Bobby Brown no longer a deadbeat dad…

She’s been happily married to Keith Urban since June, but Nicole Kidman has a reason to think about bumpy unions these days: Her new movie, Fur: An Imaginary Portrait of Diane Arbus, takes a fictionalized look at the troubled marriage of the late photographer.

In Rome promoting the film, Kidman, 39, was asked her thoughts on fidelity. “I don’t think that sexual faithfulness is the most important one,” she said. “It is the easiest type to define, but mental unfaithfulness is far more subtle and dangerous. How far can you go in this type without being ‘really’ unfaithful? It’s a difficult issue for which I don’t have answers, only questions.”

Arbus, who in 1971 committed suicide at age 48 in her Greenwich Village apartment, was acclaimed – and criticized – for her stark black-and-white photographs of transvestites, nudists and others on the fringe of society. She was also the mother of two daughters who managed a successful career at a time when it was rare for a woman to make her mark in the workplace.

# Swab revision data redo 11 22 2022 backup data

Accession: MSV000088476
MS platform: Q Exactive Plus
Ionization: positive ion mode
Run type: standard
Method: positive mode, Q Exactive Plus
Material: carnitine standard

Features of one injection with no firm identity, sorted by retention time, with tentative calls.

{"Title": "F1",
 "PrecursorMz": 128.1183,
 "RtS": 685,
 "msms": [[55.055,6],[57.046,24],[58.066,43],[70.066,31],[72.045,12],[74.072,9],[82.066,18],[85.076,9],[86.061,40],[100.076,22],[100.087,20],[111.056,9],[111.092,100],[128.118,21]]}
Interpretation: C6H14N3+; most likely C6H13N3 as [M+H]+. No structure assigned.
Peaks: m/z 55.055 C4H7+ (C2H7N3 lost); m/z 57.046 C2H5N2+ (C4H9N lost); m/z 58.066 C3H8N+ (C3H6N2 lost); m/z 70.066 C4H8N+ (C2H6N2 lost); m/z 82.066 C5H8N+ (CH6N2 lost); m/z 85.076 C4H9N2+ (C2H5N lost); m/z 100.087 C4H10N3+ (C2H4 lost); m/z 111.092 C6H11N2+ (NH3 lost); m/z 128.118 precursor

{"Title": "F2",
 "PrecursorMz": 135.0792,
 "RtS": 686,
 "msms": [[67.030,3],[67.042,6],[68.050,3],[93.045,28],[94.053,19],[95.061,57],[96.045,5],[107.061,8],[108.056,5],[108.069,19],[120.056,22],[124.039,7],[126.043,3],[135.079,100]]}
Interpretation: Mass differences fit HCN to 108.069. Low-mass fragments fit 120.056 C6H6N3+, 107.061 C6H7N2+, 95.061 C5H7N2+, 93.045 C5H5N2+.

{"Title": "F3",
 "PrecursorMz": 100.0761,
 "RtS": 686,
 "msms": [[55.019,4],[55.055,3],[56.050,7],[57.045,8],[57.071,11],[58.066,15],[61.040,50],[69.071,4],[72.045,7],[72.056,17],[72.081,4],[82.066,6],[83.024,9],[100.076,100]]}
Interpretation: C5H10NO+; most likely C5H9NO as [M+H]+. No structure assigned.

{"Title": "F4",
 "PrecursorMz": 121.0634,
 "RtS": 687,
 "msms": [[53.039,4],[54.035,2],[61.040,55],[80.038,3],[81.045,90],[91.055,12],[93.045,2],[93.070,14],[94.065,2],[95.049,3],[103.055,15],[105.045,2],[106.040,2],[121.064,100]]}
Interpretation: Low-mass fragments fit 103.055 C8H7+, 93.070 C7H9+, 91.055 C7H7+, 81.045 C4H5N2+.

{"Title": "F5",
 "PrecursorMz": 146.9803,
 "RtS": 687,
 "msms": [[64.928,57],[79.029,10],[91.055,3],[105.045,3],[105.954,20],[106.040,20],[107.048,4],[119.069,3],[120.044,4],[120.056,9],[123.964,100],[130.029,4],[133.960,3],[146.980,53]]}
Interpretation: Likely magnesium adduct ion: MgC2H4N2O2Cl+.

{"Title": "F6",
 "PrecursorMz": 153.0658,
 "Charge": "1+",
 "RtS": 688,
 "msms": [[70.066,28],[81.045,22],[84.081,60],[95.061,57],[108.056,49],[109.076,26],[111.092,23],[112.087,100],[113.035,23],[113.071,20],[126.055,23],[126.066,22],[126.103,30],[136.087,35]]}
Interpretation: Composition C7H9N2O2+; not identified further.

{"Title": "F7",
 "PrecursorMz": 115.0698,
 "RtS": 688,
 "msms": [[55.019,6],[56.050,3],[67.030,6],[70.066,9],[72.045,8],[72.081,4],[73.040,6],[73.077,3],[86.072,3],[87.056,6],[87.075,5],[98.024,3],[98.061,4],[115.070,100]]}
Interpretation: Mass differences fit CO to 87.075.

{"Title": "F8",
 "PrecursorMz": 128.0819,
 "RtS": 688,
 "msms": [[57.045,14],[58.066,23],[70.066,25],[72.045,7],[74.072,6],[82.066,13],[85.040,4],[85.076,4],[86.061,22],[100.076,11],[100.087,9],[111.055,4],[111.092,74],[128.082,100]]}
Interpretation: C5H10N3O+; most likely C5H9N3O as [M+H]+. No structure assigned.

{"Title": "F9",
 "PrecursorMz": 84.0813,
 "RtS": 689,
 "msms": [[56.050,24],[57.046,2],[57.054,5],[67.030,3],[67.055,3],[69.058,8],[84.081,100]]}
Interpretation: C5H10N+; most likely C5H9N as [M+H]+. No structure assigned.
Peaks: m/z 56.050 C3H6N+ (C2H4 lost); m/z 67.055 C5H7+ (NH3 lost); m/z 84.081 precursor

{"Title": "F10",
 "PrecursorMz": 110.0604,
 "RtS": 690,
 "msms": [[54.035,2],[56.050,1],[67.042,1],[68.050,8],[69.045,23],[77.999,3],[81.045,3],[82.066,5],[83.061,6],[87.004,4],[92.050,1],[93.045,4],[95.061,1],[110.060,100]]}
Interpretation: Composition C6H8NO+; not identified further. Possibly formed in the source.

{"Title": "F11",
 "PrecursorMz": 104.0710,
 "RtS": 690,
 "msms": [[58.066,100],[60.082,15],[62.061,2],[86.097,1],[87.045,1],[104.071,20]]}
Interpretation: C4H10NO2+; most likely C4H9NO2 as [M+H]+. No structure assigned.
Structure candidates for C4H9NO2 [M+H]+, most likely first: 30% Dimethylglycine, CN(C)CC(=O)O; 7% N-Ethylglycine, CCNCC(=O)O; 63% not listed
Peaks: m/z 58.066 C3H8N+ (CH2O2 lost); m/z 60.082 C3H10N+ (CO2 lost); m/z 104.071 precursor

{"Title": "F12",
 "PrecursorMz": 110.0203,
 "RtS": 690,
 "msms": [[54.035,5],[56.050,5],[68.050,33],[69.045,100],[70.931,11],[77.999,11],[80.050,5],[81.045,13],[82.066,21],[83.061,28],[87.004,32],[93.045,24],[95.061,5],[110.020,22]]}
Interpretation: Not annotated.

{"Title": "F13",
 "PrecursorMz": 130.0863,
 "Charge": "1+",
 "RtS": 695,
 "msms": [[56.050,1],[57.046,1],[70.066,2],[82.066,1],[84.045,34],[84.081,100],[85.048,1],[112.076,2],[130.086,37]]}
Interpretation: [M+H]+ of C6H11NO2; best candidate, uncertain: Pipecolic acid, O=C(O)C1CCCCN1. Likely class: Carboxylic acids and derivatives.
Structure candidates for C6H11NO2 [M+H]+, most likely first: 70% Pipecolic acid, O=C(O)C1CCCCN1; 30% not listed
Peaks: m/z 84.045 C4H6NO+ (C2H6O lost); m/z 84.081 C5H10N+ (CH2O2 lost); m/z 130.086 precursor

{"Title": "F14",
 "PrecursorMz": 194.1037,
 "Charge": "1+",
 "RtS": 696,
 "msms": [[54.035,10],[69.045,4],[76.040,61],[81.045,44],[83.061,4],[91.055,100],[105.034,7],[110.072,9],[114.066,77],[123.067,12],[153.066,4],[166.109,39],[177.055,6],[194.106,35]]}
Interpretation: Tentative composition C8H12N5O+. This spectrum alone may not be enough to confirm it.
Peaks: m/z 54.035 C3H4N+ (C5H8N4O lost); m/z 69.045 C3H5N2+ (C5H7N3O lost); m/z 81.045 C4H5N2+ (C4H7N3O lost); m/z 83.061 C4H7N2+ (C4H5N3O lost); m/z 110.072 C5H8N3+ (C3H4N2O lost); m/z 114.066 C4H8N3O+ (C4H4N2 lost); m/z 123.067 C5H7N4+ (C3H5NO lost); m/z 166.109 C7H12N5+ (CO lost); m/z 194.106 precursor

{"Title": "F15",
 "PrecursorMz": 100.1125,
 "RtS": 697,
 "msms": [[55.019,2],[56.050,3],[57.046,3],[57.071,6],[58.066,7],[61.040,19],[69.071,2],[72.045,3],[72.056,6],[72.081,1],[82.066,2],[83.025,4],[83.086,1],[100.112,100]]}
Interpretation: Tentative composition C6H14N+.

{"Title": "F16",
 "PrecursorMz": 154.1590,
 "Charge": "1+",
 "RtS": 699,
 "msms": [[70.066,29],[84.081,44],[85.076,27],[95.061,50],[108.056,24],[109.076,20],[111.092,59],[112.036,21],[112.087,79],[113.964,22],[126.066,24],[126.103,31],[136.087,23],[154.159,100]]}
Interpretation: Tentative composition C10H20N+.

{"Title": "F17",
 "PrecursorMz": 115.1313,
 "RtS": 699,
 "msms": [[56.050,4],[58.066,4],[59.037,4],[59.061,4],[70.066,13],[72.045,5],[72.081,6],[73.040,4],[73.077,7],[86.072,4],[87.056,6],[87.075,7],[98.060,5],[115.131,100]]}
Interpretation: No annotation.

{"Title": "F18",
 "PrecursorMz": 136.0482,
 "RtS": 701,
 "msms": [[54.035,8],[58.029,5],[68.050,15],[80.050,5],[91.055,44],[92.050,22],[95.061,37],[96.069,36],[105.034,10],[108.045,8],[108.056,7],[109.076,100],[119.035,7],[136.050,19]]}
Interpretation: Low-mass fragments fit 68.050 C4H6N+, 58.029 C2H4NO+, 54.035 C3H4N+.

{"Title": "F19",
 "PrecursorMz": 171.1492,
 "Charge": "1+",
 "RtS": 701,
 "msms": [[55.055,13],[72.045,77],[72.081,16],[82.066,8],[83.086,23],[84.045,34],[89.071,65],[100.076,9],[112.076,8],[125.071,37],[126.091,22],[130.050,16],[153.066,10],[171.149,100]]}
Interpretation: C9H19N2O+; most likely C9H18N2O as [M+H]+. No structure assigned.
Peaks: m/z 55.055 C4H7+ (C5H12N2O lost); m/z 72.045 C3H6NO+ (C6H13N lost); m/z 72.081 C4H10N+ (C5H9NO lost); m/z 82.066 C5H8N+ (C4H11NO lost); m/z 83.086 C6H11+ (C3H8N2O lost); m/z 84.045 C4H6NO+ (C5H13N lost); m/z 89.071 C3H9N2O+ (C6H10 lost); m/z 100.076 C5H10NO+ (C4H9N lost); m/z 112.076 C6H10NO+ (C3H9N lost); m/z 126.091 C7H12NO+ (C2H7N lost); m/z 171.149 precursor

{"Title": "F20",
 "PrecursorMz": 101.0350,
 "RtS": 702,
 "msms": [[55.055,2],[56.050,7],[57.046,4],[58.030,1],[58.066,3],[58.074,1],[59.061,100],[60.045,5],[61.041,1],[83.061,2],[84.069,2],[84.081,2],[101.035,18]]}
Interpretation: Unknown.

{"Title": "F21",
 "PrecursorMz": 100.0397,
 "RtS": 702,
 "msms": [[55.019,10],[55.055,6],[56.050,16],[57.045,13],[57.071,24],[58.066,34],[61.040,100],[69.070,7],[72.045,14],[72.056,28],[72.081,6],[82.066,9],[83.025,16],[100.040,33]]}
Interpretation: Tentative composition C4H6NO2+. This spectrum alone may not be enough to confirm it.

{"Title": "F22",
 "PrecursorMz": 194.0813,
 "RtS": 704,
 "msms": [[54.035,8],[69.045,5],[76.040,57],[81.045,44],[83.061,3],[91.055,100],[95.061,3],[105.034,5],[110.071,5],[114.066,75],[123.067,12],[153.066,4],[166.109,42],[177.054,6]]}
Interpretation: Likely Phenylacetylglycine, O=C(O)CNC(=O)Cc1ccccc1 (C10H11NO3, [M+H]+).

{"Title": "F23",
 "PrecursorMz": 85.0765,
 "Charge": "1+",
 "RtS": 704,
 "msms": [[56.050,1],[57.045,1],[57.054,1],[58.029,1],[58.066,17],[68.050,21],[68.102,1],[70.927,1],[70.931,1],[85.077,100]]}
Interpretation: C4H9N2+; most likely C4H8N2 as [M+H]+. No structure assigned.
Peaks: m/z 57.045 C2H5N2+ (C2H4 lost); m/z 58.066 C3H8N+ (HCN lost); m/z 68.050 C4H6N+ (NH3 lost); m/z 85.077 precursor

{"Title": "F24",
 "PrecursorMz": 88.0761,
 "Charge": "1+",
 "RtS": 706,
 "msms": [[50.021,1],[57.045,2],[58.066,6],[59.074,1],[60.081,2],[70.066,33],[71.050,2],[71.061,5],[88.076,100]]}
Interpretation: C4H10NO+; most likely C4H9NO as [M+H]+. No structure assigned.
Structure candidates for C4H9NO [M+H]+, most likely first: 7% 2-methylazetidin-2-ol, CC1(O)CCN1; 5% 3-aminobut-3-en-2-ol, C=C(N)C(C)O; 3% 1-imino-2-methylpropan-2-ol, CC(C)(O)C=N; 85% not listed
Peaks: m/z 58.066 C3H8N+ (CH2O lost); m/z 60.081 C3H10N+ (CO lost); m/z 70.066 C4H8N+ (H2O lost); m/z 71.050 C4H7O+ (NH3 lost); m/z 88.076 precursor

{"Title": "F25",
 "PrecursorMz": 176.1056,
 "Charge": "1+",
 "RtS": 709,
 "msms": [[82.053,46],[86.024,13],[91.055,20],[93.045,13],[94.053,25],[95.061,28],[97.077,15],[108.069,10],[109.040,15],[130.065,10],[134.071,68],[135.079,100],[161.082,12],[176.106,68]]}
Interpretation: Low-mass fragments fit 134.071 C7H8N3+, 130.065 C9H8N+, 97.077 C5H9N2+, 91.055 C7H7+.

“Reading Arbus’s biography by Patricia Bosworth (on which Fur is based), I found many things in common with myself,” Kidman said. “I have a passion for photography. I collect black and white photos by Man Ray and Lee Miller, also her wish to explore the world – to not give up on hopes and dreams and to live life in a brave way.”

Kidman also noted that women face the same dilemma Arbus did in the 1960s: “Despite the fact that we live in a different era, women are still torn between having a family and a career. During the time I was divorced, I was able to explore different roads. Now that I am happily married again, there are limits.”

In the film, Arbus develops a fascination with her neighbor (Robert Downey Jr.), who suffers from a rare disease that causes his entire body to be covered with fur.

Could Kidman herself ever fall in love with an ugly man? “Why not?” she said. “Of course I could fall in love with an ugly man … even a very ugly man. True love is about loving firstly and, above all, the soul of the other person, and souls don’t age. Nor do they develop wrinkles.”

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